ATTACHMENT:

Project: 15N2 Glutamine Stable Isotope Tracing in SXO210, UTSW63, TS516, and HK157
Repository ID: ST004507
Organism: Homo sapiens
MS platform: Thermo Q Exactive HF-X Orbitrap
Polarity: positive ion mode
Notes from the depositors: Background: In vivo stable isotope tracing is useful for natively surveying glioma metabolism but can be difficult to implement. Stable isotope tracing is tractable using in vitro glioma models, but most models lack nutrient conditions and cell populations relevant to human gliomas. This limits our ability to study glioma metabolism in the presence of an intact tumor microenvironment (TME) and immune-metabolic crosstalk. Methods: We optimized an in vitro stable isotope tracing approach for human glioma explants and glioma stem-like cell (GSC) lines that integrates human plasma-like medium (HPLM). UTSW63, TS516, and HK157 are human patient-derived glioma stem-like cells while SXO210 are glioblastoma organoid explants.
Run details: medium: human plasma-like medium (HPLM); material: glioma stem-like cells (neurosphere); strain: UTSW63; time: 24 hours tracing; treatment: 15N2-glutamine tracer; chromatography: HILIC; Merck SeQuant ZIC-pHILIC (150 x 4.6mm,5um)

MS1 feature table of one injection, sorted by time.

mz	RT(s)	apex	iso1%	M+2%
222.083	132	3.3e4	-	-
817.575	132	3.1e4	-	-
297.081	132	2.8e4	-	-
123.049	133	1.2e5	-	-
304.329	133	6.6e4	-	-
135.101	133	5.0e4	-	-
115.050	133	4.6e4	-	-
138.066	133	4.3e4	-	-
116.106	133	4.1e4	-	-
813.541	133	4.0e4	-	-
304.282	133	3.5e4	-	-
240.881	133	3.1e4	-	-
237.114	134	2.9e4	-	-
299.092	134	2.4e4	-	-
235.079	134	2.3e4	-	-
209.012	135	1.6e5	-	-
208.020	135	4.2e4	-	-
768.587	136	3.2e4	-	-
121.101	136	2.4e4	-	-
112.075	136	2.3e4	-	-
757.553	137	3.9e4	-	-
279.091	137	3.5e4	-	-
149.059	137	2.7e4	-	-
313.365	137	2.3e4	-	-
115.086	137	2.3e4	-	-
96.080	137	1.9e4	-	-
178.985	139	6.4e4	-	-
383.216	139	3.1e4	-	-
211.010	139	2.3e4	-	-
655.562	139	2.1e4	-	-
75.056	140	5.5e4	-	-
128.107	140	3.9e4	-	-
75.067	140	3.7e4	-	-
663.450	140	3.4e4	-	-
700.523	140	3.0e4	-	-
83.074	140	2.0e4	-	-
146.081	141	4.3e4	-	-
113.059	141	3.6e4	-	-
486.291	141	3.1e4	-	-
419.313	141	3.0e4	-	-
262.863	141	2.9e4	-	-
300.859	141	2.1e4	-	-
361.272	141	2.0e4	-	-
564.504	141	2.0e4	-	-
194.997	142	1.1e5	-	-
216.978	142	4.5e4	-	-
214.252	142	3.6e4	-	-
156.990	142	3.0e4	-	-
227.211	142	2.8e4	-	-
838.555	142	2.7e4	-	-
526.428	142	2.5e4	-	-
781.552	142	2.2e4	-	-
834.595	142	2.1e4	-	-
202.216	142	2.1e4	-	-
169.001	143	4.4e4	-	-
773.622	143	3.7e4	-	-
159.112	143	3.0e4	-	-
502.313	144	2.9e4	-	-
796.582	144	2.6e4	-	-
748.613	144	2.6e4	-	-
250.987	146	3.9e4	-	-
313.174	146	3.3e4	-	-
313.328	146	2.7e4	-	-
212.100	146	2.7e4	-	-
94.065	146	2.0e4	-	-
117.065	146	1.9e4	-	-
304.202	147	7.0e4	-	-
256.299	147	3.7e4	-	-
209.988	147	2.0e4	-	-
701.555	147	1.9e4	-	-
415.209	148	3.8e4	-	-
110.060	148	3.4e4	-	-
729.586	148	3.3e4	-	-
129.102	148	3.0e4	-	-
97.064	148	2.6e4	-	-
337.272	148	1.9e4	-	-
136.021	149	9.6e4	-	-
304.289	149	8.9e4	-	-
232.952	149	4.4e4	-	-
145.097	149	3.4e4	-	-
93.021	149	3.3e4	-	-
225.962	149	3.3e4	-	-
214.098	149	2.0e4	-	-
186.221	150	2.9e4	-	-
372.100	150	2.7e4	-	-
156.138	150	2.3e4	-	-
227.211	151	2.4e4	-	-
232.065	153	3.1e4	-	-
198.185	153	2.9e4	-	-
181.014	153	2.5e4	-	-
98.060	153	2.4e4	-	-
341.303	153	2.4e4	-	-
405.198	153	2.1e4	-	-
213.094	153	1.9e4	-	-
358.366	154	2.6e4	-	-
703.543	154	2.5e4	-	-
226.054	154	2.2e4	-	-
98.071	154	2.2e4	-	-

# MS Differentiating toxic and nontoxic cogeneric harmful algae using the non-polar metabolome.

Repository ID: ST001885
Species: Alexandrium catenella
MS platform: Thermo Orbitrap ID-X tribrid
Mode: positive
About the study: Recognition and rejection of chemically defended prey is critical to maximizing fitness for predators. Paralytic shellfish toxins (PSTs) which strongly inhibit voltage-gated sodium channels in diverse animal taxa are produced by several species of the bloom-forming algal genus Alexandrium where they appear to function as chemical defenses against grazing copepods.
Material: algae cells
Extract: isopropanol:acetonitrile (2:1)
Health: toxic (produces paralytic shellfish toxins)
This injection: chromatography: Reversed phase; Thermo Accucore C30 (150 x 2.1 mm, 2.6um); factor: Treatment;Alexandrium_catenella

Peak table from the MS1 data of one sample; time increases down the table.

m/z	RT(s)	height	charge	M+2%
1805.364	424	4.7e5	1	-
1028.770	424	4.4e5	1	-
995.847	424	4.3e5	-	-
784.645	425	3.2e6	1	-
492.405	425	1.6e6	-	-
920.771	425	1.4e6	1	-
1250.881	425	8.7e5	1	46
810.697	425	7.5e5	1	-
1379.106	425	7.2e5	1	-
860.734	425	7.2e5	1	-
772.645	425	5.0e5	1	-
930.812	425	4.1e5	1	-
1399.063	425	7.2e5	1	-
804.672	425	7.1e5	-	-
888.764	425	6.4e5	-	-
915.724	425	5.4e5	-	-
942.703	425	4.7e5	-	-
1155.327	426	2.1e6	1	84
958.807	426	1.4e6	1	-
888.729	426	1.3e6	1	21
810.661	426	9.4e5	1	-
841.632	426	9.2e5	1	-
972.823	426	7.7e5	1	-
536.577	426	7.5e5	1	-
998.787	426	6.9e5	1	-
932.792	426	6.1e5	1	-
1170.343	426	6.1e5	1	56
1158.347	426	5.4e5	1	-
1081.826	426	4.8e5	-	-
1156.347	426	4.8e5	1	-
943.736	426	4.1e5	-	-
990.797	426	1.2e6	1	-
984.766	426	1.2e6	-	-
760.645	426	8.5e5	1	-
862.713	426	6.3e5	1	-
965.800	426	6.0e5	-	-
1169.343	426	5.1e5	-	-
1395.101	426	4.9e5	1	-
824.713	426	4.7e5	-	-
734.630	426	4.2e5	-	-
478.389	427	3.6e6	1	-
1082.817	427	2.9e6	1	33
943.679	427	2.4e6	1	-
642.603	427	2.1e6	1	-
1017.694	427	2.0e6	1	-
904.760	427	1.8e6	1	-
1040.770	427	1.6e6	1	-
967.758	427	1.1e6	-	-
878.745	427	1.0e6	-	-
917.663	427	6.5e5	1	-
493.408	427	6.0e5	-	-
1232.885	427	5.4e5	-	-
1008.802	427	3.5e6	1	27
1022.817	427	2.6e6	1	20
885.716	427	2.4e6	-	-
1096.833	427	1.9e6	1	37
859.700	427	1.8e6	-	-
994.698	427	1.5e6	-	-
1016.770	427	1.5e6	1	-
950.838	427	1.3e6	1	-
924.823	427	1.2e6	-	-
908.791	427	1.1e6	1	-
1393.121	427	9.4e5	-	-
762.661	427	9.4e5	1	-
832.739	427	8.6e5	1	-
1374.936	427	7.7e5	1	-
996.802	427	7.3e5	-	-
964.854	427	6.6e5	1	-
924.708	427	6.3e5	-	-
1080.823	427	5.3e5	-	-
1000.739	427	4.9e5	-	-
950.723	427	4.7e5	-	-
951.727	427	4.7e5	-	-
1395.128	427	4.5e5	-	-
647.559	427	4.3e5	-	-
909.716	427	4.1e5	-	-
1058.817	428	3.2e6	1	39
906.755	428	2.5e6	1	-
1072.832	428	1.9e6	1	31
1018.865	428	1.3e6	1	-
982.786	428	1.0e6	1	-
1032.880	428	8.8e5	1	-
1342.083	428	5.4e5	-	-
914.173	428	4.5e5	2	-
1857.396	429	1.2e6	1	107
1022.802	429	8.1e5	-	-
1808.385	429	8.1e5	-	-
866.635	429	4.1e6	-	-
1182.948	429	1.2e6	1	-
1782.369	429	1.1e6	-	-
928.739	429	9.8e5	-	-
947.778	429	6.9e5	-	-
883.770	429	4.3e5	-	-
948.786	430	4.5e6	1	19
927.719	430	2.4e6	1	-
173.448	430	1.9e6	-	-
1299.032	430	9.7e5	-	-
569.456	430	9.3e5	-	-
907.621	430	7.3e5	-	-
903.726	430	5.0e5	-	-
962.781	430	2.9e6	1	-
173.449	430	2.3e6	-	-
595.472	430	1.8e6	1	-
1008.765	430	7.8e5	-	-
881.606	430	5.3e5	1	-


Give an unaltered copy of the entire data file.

Project: 15N2 Glutamine Stable Isotope Tracing in SXO210, UTSW63, TS516, and HK157
Repository ID: ST004507
Organism: Homo sapiens
MS platform: Thermo Q Exactive HF-X Orbitrap
Polarity: positive ion mode
Notes from the depositors: Background: In vivo stable isotope tracing is useful for natively surveying glioma metabolism but can be difficult to implement. Stable isotope tracing is tractable using in vitro glioma models, but most models lack nutrient conditions and cell populations relevant to human gliomas. This limits our ability to study glioma metabolism in the presence of an intact tumor microenvironment (TME) and immune-metabolic crosstalk. Methods: We optimized an in vitro stable isotope tracing approach for human glioma explants and glioma stem-like cell (GSC) lines that integrates human plasma-like medium (HPLM). UTSW63, TS516, and HK157 are human patient-derived glioma stem-like cells while SXO210 are glioblastoma organoid explants.
Run details: medium: human plasma-like medium (HPLM); material: glioma stem-like cells (neurosphere); strain: UTSW63; time: 24 hours tracing; treatment: 15N2-glutamine tracer; chromatography: HILIC; Merck SeQuant ZIC-pHILIC (150 x 4.6mm,5um)

MS1 feature table of one injection, sorted by time.

mz	RT(s)	apex	iso1%	M+2%
222.083	132	3.3e4	-	-
817.575	132	3.1e4	-	-
297.081	132	2.8e4	-	-
123.049	133	1.2e5	-	-
304.329	133	6.6e4	-	-
135.101	133	5.0e4	-	-
115.050	133	4.6e4	-	-
138.066	133	4.3e4	-	-
116.106	133	4.1e4	-	-
813.541	133	4.0e4	-	-
304.282	133	3.5e4	-	-
240.881	133	3.1e4	-	-
237.114	134	2.9e4	-	-
299.092	134	2.4e4	-	-
235.079	134	2.3e4	-	-
209.012	135	1.6e5	-	-
208.020	135	4.2e4	-	-
768.587	136	3.2e4	-	-
121.101	136	2.4e4	-	-
112.075	136	2.3e4	-	-
757.553	137	3.9e4	-	-
279.091	137	3.5e4	-	-
149.059	137	2.7e4	-	-
313.365	137	2.3e4	-	-
115.086	137	2.3e4	-	-
96.080	137	1.9e4	-	-
178.985	139	6.4e4	-	-
383.216	139	3.1e4	-	-
211.010	139	2.3e4	-	-
655.562	139	2.1e4	-	-
75.056	140	5.5e4	-	-
128.107	140	3.9e4	-	-
75.067	140	3.7e4	-	-
663.450	140	3.4e4	-	-
700.523	140	3.0e4	-	-
83.074	140	2.0e4	-	-
146.081	141	4.3e4	-	-
113.059	141	3.6e4	-	-
486.291	141	3.1e4	-	-
419.313	141	3.0e4	-	-
262.863	141	2.9e4	-	-
300.859	141	2.1e4	-	-
361.272	141	2.0e4	-	-
564.504	141	2.0e4	-	-
194.997	142	1.1e5	-	-
216.978	142	4.5e4	-	-
214.252	142	3.6e4	-	-
156.990	142	3.0e4	-	-
227.211	142	2.8e4	-	-
838.555	142	2.7e4	-	-
526.428	142	2.5e4	-	-
781.552	142	2.2e4	-	-
834.595	142	2.1e4	-	-
202.216	142	2.1e4	-	-
169.001	143	4.4e4	-	-
773.622	143	3.7e4	-	-
159.112	143	3.0e4	-	-
502.313	144	2.9e4	-	-
796.582	144	2.6e4	-	-
748.613	144	2.6e4	-	-
250.987	146	3.9e4	-	-
313.174	146	3.3e4	-	-
313.328	146	2.7e4	-	-
212.100	146	2.7e4	-	-
94.065	146	2.0e4	-	-
117.065	146	1.9e4	-	-
304.202	147	7.0e4	-	-
256.299	147	3.7e4	-	-
209.988	147	2.0e4	-	-
701.555	147	1.9e4	-	-
415.209	148	3.8e4	-	-
110.060	148	3.4e4	-	-
729.586	148	3.3e4	-	-
129.102	148	3.0e4	-	-
97.064	148	2.6e4	-	-
337.272	148	1.9e4	-	-
136.021	149	9.6e4	-	-
304.289	149	8.9e4	-	-
232.952	149	4.4e4	-	-
145.097	149	3.4e4	-	-
93.021	149	3.3e4	-	-
225.962	149	3.3e4	-	-
214.098	149	2.0e4	-	-
186.221	150	2.9e4	-	-
372.100	150	2.7e4	-	-
156.138	150	2.3e4	-	-
227.211	151	2.4e4	-	-
232.065	153	3.1e4	-	-
198.185	153	2.9e4	-	-
181.014	153	2.5e4	-	-
98.060	153	2.4e4	-	-
341.303	153	2.4e4	-	-
405.198	153	2.1e4	-	-
213.094	153	1.9e4	-	-
358.366	154	2.6e4	-	-
703.543	154	2.5e4	-	-
226.054	154	2.2e4	-	-
98.071	154	2.2e4	-	-

# MS Differentiating toxic and nontoxic cogeneric harmful algae using the non-polar metabolome.

Repository ID: ST001885
Species: Alexandrium catenella
MS platform: Thermo Orbitrap ID-X tribrid
Mode: positive
About the study: Recognition and rejection of chemically defended prey is critical to maximizing fitness for predators. Paralytic shellfish toxins (PSTs) which strongly inhibit voltage-gated sodium channels in diverse animal taxa are produced by several species of the bloom-forming algal genus Alexandrium where they appear to function as chemical defenses against grazing copepods.
Material: algae cells
Extract: isopropanol:acetonitrile (2:1)
Health: toxic (produces paralytic shellfish toxins)
This injection: chromatography: Reversed phase; Thermo Accucore C30 (150 x 2.1 mm, 2.6um); factor: Treatment;Alexandrium_catenella

Peak table from the MS1 data of one sample; time increases down the table.

m/z	RT(s)	height	charge	M+2%
1805.364	424	4.7e5	1	-
1028.770	424	4.4e5	1	-
995.847	424	4.3e5	-	-
784.645	425	3.2e6	1	-
492.405	425	1.6e6	-	-
920.771	425	1.4e6	1	-
1250.881	425	8.7e5	1	46
810.697	425	7.5e5	1	-
1379.106	425	7.2e5	1	-
860.734	425	7.2e5	1	-
772.645	425	5.0e5	1	-
930.812	425	4.1e5	1	-
1399.063	425	7.2e5	1	-
804.672	425	7.1e5	-	-
888.764	425	6.4e5	-	-
915.724	425	5.4e5	-	-
942.703	425	4.7e5	-	-
1155.327	426	2.1e6	1	84
958.807	426	1.4e6	1	-
888.729	426	1.3e6	1	21
810.661	426	9.4e5	1	-
841.632	426	9.2e5	1	-
972.823	426	7.7e5	1	-
536.577	426	7.5e5	1	-
998.787	426	6.9e5	1	-
932.792	426	6.1e5	1	-
1170.343	426	6.1e5	1	56
1158.347	426	5.4e5	1	-
1081.826	426	4.8e5	-	-
1156.347	426	4.8e5	1	-
943.736	426	4.1e5	-	-
990.797	426	1.2e6	1	-
984.766	426	1.2e6	-	-
760.645	426	8.5e5	1	-
862.713	426	6.3e5	1	-
965.800	426	6.0e5	-	-
1169.343	426	5.1e5	-	-
1395.101	426	4.9e5	1	-
824.713	426	4.7e5	-	-
734.630	426	4.2e5	-	-
478.389	427	3.6e6	1	-
1082.817	427	2.9e6	1	33
943.679	427	2.4e6	1	-
642.603	427	2.1e6	1	-
1017.694	427	2.0e6	1	-
904.760	427	1.8e6	1	-
1040.770	427	1.6e6	1	-
967.758	427	1.1e6	-	-
878.745	427	1.0e6	-	-
917.663	427	6.5e5	1	-
493.408	427	6.0e5	-	-
1232.885	427	5.4e5	-	-
1008.802	427	3.5e6	1	27
1022.817	427	2.6e6	1	20
885.716	427	2.4e6	-	-
1096.833	427	1.9e6	1	37
859.700	427	1.8e6	-	-
994.698	427	1.5e6	-	-
1016.770	427	1.5e6	1	-
950.838	427	1.3e6	1	-
924.823	427	1.2e6	-	-
908.791	427	1.1e6	1	-
1393.121	427	9.4e5	-	-
762.661	427	9.4e5	1	-
832.739	427	8.6e5	1	-
1374.936	427	7.7e5	1	-
996.802	427	7.3e5	-	-
964.854	427	6.6e5	1	-
924.708	427	6.3e5	-	-
1080.823	427	5.3e5	-	-
1000.739	427	4.9e5	-	-
950.723	427	4.7e5	-	-
951.727	427	4.7e5	-	-
1395.128	427	4.5e5	-	-
647.559	427	4.3e5	-	-
909.716	427	4.1e5	-	-
1058.817	428	3.2e6	1	39
906.755	428	2.5e6	1	-
1072.832	428	1.9e6	1	31
1018.865	428	1.3e6	1	-
982.786	428	1.0e6	1	-
1032.880	428	8.8e5	1	-
1342.083	428	5.4e5	-	-
914.173	428	4.5e5	2	-
1857.396	429	1.2e6	1	107
1022.802	429	8.1e5	-	-
1808.385	429	8.1e5	-	-
866.635	429	4.1e6	-	-
1182.948	429	1.2e6	1	-
1782.369	429	1.1e6	-	-
928.739	429	9.8e5	-	-
947.778	429	6.9e5	-	-
883.770	429	4.3e5	-	-
948.786	430	4.5e6	1	19
927.719	430	2.4e6	1	-
173.448	430	1.9e6	-	-
1299.032	430	9.7e5	-	-
569.456	430	9.3e5	-	-
907.621	430	7.3e5	-	-
903.726	430	5.0e5	-	-
962.781	430	2.9e6	1	-
173.449	430	2.3e6	-	-
595.472	430	1.8e6	1	-
1008.765	430	7.8e5	-	-
881.606	430	5.3e5	1	-